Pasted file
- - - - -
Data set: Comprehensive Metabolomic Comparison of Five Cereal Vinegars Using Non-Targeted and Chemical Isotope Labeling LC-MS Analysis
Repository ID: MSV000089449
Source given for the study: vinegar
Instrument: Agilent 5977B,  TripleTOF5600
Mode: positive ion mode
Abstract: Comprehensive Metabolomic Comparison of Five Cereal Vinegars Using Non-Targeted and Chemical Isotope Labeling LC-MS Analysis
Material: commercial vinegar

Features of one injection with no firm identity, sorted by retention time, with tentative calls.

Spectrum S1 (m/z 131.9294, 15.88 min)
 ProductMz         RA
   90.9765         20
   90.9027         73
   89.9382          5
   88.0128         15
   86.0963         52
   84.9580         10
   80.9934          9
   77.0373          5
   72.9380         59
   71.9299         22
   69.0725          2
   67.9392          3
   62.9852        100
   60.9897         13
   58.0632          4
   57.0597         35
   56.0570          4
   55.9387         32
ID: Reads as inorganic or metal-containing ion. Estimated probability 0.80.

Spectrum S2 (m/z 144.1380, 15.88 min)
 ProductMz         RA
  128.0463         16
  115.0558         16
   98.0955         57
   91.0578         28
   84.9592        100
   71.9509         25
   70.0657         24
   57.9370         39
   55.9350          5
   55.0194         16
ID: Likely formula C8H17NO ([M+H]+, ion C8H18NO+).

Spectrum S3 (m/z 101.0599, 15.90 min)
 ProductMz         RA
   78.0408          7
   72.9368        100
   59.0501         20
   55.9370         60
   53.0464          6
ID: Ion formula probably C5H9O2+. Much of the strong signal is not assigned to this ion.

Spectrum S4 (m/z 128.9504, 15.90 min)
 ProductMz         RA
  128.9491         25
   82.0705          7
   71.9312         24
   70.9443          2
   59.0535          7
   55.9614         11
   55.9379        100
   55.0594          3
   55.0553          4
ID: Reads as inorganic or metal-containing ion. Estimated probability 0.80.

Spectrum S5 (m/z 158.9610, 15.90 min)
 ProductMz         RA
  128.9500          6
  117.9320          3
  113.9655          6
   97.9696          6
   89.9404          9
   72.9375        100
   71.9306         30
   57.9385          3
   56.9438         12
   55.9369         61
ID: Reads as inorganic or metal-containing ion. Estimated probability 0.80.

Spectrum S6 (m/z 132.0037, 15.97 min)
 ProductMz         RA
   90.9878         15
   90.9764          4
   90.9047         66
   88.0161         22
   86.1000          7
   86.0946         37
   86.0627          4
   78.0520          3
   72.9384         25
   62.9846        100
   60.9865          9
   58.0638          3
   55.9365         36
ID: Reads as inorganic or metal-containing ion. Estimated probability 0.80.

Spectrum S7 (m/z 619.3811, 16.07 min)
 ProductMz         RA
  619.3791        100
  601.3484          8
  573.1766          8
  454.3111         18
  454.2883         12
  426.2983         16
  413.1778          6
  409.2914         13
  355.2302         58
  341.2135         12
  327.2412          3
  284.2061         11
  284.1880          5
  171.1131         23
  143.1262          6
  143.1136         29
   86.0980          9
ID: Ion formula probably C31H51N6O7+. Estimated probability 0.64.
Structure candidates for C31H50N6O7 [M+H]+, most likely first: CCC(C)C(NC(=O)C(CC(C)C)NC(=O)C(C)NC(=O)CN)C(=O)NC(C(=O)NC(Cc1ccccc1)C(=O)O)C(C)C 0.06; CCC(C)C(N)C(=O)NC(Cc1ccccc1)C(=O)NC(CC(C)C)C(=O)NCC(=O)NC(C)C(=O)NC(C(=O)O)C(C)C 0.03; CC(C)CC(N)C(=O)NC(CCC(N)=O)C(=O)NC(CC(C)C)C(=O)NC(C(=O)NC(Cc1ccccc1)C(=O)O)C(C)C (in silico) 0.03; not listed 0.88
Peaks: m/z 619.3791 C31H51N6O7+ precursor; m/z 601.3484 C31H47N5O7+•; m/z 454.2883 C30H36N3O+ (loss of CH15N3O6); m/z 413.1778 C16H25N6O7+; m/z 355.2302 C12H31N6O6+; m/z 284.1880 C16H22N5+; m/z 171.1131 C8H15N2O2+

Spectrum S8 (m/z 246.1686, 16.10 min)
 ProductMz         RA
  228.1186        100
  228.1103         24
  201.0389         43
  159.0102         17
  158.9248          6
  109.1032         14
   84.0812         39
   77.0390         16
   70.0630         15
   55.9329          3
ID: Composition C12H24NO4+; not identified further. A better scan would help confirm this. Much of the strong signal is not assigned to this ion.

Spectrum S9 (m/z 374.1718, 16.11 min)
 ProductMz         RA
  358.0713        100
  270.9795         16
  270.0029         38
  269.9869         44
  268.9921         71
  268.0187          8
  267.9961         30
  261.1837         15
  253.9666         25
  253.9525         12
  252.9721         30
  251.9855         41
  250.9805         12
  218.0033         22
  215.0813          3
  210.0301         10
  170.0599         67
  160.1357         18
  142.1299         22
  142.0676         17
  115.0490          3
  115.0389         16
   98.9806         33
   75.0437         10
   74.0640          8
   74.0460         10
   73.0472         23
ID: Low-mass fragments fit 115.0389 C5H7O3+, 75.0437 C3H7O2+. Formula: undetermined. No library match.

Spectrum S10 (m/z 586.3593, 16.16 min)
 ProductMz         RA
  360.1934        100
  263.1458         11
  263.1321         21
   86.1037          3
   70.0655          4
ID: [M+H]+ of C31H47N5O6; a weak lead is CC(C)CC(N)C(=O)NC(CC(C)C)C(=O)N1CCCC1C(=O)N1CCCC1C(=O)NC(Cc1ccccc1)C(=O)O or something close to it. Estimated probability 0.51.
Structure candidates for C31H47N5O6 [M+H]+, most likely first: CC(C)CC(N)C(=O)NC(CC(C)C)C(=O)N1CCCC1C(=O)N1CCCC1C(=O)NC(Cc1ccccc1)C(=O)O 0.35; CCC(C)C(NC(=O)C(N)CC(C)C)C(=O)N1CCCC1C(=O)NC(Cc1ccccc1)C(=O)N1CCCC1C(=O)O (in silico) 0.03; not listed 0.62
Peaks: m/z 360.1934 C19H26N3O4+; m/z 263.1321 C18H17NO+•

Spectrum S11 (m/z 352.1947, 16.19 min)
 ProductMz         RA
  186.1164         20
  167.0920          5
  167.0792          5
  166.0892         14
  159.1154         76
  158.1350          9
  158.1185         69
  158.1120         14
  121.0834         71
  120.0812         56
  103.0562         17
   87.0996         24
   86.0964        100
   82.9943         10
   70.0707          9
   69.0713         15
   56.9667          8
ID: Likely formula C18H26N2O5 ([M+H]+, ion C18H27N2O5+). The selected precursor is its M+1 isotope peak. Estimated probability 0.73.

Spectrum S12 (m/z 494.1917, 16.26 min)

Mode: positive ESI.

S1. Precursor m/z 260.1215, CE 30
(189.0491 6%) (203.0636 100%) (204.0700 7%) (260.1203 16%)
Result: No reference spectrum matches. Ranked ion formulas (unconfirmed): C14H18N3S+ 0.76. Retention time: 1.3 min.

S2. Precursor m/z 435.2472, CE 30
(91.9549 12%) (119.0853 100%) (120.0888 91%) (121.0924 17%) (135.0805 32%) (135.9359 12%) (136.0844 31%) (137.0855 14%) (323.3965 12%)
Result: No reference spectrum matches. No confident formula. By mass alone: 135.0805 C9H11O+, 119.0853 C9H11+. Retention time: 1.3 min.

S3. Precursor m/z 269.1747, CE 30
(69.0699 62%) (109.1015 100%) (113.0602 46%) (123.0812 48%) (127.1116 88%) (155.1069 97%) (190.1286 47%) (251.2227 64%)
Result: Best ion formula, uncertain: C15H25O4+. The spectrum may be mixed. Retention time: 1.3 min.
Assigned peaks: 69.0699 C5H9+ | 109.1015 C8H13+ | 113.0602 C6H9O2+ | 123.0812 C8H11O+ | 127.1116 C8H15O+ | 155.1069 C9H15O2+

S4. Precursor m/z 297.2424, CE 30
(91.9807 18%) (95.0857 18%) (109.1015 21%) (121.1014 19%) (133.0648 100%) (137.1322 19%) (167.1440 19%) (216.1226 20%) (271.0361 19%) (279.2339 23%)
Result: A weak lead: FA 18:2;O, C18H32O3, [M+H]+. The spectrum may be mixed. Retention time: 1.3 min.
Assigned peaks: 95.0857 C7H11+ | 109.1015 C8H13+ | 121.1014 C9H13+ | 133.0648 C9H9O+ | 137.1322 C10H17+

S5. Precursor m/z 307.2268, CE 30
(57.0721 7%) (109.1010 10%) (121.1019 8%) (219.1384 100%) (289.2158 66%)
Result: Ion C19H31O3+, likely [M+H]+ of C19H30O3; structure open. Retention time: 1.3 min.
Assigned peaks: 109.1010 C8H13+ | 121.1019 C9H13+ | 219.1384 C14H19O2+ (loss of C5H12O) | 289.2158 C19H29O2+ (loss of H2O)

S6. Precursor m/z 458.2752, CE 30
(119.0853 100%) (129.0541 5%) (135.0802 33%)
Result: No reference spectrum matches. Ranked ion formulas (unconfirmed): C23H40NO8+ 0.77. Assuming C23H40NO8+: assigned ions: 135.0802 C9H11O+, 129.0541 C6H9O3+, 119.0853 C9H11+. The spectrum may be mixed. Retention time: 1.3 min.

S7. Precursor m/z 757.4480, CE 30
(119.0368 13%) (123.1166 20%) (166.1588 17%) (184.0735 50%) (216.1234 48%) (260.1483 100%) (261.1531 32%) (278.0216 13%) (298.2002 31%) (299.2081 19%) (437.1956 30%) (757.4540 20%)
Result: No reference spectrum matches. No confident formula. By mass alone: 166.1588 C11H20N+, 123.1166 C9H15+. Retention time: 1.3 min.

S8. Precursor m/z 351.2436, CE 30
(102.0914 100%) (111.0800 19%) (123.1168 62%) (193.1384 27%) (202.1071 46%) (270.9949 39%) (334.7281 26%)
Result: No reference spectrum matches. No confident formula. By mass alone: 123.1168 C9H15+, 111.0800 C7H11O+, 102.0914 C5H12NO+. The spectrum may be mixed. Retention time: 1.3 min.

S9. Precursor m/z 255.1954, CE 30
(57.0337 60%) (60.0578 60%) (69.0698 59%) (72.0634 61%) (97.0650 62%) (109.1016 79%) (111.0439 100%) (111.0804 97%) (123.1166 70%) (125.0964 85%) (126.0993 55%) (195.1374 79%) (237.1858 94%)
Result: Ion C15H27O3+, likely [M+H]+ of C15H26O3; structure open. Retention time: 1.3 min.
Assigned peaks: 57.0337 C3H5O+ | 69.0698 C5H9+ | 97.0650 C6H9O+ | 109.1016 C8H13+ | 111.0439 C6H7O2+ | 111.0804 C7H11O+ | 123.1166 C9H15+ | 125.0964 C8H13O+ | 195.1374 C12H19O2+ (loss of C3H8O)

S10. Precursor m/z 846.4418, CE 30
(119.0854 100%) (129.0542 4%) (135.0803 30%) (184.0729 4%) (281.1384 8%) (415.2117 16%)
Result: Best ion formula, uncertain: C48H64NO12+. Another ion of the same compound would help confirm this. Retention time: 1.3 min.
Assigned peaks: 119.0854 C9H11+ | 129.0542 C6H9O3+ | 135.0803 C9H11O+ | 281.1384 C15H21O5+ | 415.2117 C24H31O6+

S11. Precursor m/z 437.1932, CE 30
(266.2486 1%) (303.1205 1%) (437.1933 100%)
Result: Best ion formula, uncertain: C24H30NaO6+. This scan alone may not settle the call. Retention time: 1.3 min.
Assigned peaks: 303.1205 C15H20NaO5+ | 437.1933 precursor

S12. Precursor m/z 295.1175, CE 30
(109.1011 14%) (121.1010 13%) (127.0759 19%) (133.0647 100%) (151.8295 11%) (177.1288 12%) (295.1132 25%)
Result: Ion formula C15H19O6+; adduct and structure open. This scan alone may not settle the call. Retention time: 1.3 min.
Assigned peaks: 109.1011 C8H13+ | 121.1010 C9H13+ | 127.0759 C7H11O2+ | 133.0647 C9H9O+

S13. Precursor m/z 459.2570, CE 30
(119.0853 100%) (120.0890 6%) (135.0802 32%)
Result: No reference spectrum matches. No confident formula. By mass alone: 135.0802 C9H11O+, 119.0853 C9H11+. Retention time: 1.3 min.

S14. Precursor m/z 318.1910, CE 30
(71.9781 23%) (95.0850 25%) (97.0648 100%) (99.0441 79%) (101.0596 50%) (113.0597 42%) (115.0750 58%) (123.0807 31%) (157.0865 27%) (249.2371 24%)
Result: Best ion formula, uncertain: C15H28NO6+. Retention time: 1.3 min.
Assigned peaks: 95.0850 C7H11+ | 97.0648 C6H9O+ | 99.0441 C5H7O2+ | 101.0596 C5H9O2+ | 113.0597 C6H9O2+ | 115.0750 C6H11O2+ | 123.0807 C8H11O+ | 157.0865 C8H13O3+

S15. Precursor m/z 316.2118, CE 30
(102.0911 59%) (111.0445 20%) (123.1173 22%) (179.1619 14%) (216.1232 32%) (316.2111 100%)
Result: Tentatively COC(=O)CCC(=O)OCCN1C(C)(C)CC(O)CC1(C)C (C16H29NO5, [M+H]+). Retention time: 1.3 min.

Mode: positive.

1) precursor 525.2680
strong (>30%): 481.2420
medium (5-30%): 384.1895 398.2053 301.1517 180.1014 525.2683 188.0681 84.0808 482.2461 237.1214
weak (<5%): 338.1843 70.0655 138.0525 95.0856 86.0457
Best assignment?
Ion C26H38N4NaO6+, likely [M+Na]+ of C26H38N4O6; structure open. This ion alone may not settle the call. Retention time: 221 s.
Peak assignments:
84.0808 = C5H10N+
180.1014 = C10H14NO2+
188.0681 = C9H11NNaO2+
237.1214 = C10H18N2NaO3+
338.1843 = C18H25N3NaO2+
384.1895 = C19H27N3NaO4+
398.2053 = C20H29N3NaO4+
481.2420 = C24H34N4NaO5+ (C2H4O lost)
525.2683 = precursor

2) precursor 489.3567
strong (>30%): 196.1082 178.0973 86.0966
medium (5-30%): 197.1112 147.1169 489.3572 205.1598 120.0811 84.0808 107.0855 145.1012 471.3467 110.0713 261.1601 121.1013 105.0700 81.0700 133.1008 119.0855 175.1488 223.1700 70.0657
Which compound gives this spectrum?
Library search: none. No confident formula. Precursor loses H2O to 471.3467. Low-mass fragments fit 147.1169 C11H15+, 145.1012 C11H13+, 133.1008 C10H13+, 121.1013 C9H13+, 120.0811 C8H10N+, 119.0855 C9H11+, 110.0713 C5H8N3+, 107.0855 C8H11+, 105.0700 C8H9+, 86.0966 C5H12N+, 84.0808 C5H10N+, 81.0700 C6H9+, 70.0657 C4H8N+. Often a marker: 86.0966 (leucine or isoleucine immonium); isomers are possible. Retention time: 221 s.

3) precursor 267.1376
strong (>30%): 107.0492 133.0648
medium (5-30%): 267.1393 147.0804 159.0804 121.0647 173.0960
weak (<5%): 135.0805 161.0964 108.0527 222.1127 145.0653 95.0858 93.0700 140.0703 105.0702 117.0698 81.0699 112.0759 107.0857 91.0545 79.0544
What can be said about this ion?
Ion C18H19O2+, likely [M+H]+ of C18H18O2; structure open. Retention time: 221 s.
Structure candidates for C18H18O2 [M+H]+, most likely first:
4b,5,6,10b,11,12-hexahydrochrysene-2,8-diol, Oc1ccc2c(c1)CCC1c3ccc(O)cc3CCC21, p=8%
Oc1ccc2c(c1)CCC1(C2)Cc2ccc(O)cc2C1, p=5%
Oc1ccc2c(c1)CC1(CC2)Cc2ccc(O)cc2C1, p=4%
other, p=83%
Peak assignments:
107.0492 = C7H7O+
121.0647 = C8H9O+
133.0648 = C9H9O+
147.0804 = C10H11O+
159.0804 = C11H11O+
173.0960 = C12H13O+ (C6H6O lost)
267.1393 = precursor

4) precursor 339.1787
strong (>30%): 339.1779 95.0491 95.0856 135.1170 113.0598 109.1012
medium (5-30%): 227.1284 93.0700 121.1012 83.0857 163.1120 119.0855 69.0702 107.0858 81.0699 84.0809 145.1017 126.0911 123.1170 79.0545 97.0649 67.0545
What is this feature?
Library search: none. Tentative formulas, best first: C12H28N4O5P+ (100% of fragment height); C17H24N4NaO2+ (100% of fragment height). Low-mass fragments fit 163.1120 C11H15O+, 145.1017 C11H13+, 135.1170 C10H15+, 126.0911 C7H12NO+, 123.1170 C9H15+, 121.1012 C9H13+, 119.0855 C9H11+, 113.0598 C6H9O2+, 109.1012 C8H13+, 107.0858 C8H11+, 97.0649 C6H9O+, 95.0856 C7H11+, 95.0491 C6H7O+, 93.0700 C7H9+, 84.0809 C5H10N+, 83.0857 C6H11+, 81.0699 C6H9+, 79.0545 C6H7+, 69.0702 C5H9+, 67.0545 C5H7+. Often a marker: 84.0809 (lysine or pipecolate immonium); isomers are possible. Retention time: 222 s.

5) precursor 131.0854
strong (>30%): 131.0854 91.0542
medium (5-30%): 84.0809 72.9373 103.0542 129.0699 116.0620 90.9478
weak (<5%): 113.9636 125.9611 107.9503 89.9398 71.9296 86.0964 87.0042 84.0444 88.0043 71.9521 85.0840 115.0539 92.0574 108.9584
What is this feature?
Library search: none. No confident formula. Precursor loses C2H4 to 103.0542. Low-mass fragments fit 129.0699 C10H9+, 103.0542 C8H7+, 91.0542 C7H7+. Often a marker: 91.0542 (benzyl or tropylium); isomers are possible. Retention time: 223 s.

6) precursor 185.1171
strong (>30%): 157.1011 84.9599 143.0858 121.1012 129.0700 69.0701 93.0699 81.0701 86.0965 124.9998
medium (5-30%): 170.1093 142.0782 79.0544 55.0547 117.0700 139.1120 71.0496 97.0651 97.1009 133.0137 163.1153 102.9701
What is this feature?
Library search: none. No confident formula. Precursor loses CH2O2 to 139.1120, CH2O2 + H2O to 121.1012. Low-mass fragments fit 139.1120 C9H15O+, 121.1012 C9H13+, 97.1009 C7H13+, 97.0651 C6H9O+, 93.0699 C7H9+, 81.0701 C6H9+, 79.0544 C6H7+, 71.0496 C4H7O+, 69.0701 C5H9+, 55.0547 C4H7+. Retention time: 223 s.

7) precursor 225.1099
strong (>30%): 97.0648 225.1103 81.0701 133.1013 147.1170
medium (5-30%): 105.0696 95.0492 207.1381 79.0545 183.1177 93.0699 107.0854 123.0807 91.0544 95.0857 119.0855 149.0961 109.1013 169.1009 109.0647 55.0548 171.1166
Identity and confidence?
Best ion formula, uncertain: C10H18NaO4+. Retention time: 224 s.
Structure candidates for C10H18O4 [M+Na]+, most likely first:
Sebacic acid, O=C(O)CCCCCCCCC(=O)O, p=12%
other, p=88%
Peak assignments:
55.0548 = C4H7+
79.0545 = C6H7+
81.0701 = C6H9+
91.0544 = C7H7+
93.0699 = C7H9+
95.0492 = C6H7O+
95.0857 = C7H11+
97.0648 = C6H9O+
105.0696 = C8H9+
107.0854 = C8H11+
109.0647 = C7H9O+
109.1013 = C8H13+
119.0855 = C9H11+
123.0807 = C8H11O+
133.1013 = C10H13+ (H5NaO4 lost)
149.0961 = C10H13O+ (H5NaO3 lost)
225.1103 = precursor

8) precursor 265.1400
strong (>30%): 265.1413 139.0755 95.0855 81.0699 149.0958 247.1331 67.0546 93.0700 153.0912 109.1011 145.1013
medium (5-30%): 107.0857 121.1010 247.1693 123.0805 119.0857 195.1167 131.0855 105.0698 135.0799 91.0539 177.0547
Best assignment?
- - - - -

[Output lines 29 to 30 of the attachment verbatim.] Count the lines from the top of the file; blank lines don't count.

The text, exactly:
ID: Reads as inorganic or metal-containing ion. Estimated probability 0.80.

Spectrum S2 (m/z 144.1380, 15.88 min)